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Air quality for Thailand – February 4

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Central Thailand

Air quality is acceptable; however, for some pollutants there may be a moderate health concern for a very small number of people who are unusually sensitive to air pollution.

Air quality for Thailand – February 4 | News by Thaiger

Northern Thailand

Everyone may begin to experience health effects; members of sensitive groups may experience more serious health effects.

Air quality for Thailand – February 4 | News by Thaiger

Southern Thailand

Air quality is considered satisfactory, and air pollution poses little or no risk.

Air quality for Thailand – February 4 | News by Thaiger

 

 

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Thailand

3 journalists from Myanmar arrested in Chiang Mai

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Stock photo / Photo by Macau Photo Agency for Unsplash

Police in Northern Thailand arrested 3 senior journalists who had fled Myanmar due to orders from the military junta to stop reporting, the director and editor of the news agency Democratic Voice of Burma said in an email to the Associated Press.

The journalists, along with 2 associates, were arrested yesterday in Chiang Mai for allegedly illegally entering Thailand. Police were doing a random search, the editor says.

Since the February military coup in Myanmar, ousting state counsellor Aung San Suu Kyi who had won the election in a landslide, more than 750 people have been killed by security forces. The military takeover also led to a clash with ethnic armies who support the anti-coup movement, including the prominent armed wing of the Karen National Union. Around 2,000 Karen refugees have fled to Thailand’s Mae Hong Son province due to violence between the Karen troops and the state military.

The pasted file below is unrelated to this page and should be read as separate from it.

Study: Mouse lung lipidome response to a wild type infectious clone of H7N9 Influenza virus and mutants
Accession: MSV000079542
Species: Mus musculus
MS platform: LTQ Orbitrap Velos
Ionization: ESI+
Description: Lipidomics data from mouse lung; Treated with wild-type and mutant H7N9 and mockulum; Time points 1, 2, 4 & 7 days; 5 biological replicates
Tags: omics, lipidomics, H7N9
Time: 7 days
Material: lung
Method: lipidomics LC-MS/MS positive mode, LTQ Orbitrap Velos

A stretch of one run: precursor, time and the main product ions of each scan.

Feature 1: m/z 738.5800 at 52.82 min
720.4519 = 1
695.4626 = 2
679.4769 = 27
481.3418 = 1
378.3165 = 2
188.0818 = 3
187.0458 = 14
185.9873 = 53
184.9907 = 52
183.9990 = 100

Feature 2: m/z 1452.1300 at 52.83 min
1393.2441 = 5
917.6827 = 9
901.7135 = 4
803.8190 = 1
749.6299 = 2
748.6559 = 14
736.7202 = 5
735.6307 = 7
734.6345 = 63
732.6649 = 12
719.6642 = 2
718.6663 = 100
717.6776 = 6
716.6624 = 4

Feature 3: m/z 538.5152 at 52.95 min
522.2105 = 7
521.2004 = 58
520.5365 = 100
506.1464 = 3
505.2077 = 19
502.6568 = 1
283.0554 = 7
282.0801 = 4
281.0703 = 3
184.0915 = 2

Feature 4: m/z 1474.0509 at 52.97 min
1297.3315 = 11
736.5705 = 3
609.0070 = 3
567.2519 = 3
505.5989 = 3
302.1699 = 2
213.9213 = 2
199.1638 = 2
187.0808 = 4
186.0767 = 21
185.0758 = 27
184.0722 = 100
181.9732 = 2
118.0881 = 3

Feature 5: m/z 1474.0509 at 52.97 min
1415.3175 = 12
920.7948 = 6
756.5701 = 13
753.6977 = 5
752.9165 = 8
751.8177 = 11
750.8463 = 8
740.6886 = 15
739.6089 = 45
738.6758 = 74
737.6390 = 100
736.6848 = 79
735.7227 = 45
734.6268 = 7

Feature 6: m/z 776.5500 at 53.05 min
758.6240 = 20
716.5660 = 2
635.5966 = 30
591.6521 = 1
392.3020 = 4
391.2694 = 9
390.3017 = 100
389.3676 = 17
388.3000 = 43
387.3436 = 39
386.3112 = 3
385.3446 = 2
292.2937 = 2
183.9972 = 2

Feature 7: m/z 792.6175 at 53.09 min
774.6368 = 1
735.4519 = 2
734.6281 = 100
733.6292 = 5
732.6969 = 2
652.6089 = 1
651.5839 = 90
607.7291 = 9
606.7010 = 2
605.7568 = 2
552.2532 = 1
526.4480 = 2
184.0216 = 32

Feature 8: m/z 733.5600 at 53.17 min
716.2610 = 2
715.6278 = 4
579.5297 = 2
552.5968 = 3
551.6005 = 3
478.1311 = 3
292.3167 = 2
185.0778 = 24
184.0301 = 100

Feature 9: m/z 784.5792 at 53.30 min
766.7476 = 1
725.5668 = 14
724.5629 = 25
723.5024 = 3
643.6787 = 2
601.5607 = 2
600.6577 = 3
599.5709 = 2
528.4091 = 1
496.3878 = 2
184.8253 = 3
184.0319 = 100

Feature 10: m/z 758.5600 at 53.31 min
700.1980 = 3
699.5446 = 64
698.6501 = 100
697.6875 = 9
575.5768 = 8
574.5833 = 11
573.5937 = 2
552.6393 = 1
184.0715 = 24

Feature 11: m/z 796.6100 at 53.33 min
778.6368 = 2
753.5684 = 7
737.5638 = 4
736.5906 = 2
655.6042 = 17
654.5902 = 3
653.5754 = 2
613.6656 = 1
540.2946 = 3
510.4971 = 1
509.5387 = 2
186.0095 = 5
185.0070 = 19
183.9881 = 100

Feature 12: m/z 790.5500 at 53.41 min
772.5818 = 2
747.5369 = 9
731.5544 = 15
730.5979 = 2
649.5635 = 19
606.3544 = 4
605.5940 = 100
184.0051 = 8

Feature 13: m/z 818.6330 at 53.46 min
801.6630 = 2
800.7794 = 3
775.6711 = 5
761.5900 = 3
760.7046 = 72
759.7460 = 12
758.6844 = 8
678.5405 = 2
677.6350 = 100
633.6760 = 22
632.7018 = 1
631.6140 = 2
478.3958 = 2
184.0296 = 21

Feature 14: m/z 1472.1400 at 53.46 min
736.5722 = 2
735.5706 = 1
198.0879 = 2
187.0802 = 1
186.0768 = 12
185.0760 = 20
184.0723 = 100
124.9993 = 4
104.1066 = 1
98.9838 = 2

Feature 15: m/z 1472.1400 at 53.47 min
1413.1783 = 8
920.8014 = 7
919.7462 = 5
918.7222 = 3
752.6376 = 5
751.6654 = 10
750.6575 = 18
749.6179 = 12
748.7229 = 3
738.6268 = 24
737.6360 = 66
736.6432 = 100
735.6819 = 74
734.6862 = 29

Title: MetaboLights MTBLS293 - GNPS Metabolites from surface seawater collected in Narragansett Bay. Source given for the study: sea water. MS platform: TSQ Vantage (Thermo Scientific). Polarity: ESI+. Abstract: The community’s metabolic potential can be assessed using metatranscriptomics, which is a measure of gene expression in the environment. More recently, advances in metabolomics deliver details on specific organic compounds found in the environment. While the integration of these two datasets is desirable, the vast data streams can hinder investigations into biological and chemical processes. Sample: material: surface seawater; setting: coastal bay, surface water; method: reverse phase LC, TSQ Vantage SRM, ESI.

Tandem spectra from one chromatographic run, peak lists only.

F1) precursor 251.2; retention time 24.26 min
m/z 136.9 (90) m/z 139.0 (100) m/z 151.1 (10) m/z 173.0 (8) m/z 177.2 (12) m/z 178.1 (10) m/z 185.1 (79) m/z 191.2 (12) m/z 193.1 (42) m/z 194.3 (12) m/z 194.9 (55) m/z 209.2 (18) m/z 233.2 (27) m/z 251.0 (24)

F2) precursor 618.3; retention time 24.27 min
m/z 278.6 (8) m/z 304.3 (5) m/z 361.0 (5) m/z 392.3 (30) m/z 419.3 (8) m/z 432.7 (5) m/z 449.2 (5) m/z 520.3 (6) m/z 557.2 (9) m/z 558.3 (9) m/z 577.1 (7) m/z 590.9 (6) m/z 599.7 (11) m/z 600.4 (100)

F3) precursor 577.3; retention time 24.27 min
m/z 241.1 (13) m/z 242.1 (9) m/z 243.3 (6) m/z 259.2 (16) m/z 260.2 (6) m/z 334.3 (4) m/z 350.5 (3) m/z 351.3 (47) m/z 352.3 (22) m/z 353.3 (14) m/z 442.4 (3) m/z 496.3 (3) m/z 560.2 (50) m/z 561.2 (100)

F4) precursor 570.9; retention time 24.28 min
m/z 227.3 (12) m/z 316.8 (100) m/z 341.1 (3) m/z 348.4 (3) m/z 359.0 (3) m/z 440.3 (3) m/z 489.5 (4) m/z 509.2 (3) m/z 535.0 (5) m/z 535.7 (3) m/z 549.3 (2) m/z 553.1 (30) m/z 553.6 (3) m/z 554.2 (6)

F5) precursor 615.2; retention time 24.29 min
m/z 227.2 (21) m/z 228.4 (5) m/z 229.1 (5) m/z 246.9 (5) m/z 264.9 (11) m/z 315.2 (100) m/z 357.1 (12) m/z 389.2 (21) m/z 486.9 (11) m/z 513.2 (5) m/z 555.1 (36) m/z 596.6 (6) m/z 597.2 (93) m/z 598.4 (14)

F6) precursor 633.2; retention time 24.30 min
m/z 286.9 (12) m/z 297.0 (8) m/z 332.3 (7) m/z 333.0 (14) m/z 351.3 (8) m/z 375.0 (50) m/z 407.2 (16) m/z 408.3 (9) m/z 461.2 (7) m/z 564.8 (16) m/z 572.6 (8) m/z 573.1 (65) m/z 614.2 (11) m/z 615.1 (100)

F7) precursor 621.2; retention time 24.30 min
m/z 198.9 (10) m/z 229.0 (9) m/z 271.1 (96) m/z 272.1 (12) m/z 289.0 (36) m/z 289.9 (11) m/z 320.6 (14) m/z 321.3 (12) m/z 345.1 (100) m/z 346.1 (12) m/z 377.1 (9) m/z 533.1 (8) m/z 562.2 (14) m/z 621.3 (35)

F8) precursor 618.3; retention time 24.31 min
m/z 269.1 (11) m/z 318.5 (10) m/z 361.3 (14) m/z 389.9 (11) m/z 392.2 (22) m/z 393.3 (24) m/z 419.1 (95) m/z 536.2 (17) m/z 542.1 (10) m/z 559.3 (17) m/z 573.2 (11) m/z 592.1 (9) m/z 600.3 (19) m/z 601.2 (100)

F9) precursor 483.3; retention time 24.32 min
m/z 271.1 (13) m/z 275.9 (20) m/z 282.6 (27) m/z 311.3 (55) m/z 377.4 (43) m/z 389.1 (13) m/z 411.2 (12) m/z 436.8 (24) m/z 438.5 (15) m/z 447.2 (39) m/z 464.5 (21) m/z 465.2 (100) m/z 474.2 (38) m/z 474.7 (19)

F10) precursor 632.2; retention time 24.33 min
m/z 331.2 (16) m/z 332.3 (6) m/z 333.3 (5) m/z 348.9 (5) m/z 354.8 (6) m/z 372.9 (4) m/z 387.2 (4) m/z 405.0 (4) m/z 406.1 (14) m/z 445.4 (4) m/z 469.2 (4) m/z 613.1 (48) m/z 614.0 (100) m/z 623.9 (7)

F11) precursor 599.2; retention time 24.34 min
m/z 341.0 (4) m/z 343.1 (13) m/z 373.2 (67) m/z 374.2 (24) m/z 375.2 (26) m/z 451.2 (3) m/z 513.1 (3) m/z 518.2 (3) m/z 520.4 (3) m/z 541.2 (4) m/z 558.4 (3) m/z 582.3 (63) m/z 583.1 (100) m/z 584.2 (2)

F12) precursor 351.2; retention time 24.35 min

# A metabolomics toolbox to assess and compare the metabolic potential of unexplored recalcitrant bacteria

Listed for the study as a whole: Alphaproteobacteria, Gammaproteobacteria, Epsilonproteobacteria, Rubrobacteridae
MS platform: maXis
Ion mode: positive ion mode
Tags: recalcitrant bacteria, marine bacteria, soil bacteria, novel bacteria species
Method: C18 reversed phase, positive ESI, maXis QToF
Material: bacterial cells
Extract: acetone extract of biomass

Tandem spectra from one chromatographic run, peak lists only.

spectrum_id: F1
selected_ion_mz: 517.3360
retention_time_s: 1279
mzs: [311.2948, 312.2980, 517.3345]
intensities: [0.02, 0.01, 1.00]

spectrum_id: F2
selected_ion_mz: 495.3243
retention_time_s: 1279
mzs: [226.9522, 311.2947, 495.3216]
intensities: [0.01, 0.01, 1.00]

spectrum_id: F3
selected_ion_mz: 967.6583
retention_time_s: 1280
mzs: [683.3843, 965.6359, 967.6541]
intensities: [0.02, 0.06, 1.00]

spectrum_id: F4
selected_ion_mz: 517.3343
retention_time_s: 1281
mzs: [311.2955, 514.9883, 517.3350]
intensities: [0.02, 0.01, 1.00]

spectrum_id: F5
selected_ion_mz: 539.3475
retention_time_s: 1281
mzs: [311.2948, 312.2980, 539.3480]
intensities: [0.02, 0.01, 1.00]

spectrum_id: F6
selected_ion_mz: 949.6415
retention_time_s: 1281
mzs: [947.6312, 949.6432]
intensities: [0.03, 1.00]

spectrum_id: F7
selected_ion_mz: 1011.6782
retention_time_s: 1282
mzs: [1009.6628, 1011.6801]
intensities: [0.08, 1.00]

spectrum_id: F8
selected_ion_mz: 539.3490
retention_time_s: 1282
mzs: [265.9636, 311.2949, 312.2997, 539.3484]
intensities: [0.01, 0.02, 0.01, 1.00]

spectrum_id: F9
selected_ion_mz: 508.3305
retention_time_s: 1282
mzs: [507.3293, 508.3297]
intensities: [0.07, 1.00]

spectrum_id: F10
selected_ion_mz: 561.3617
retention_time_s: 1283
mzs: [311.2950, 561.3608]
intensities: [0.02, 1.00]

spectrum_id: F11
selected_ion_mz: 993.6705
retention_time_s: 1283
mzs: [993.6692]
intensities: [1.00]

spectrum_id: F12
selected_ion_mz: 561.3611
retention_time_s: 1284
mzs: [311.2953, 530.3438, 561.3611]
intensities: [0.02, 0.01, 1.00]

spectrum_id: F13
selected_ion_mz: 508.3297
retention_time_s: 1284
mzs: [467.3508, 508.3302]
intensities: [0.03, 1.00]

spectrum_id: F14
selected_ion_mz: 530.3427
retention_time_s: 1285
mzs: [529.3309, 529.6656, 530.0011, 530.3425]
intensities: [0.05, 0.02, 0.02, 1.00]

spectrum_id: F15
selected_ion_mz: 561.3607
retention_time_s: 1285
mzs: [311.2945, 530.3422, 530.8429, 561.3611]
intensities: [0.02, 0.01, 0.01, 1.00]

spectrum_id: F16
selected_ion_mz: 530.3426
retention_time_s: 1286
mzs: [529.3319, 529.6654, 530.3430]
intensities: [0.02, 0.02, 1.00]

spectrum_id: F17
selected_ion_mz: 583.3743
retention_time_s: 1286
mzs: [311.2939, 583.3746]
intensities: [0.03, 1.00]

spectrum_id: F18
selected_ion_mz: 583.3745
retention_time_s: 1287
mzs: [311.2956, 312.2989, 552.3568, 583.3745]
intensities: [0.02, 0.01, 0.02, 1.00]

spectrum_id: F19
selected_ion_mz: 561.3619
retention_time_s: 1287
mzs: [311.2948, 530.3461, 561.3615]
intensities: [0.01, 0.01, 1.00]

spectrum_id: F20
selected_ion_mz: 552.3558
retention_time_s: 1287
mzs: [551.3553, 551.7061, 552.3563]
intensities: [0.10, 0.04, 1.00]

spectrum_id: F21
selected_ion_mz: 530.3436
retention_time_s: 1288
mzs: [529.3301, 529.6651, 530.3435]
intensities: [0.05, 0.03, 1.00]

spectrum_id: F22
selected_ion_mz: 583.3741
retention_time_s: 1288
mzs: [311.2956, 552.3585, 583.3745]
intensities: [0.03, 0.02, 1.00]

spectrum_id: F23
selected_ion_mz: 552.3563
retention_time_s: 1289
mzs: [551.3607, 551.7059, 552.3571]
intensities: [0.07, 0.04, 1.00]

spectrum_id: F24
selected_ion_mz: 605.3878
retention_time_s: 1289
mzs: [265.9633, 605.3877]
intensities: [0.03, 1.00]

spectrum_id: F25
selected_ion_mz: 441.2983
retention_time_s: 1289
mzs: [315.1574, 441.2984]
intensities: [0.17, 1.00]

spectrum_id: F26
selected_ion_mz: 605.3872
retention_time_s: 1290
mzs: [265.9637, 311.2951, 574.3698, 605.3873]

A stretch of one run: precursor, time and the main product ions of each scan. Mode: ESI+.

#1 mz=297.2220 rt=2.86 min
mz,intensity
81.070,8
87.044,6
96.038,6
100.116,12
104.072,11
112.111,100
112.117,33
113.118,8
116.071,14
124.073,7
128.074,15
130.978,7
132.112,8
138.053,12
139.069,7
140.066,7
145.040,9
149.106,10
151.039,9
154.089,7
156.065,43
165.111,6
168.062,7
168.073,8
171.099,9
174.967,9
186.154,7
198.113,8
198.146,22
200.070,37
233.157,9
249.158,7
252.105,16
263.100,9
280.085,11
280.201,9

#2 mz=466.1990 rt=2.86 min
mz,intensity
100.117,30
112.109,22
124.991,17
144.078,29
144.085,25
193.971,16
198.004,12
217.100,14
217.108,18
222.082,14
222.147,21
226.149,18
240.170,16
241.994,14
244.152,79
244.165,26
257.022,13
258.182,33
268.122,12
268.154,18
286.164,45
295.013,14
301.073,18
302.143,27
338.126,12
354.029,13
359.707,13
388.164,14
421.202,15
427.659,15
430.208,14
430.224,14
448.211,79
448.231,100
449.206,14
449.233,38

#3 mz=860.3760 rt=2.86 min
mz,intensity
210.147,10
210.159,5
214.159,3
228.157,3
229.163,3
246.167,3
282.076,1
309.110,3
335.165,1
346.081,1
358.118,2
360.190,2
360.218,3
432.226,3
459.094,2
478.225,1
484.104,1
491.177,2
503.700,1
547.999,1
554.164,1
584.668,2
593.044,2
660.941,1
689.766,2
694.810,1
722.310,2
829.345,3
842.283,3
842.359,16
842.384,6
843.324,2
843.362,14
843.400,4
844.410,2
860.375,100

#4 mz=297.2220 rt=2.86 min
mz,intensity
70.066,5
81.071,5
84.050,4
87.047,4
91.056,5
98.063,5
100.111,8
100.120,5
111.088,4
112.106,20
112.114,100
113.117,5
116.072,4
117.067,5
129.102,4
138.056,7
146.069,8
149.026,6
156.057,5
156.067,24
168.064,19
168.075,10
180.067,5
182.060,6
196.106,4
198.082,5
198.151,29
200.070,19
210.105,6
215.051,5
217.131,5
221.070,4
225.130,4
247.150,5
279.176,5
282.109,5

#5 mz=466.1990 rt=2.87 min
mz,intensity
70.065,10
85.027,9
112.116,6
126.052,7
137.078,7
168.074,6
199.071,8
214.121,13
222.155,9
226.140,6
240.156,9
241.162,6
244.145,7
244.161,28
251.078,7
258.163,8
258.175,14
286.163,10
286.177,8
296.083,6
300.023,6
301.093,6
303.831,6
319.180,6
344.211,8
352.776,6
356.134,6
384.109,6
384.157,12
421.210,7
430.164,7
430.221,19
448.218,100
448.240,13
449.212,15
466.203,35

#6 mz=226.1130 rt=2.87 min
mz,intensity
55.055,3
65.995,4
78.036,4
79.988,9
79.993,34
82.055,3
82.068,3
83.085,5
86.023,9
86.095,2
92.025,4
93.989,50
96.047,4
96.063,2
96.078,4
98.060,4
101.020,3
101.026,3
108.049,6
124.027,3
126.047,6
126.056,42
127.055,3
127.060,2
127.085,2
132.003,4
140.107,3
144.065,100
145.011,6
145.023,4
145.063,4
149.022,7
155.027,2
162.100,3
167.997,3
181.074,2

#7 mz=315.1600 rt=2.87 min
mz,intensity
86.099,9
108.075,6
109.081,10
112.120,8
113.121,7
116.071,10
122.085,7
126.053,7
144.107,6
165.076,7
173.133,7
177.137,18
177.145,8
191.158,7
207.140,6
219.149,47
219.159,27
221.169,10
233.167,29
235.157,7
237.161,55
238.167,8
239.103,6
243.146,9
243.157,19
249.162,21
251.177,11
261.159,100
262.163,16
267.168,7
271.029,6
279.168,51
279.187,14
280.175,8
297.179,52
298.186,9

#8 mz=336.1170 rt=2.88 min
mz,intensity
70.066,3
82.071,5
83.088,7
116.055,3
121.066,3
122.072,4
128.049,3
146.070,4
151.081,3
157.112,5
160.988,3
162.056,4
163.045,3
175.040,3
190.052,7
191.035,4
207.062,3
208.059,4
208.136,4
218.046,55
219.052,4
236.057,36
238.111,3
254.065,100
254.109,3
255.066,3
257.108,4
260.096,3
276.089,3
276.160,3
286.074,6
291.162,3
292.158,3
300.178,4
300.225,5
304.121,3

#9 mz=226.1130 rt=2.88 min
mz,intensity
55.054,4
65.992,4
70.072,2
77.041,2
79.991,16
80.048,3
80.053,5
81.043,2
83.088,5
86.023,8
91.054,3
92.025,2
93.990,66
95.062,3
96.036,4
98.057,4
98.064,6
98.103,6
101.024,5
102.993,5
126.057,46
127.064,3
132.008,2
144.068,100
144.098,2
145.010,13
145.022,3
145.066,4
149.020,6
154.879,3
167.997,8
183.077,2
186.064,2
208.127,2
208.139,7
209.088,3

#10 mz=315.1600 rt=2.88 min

The junta has attempted to silence independent news media by arresting dozens of journalists and by revoking licenses that had allowed agencies to report in Myanmar. The Foreign Correspondents Club of Thailand, or FCCT, says more than 70 journalists have been arrested since February. The Associated Press says there are currently around 40 journalists in detention in Myanmar, including at least 2 that work for DVB.

Many of the journalists arrested by the military junta are being held for violating Myanmar’s Penal Code which prohibits comments that “cause fear,” spread “false news, agitates directly or indirectly a criminal offence against a Government employee.” The charge carries a punishment of up to 3 years in prison.

The editor of DVB is urging Thai authorities not to deport the detained journalists and activists, saying “their life will be in serious danger if they were to return.” Photos in Thai media shows what looks like a video production studio set up at a home.

“They have been covering the demonstrations in Burma until March 8 – the day the military authority revoked DVB’s TV license and banned DVB from doing any kind of media work.”

The FCCT also released a statement calling on Thai authorities to release the journalists and offer them protection in Thailand.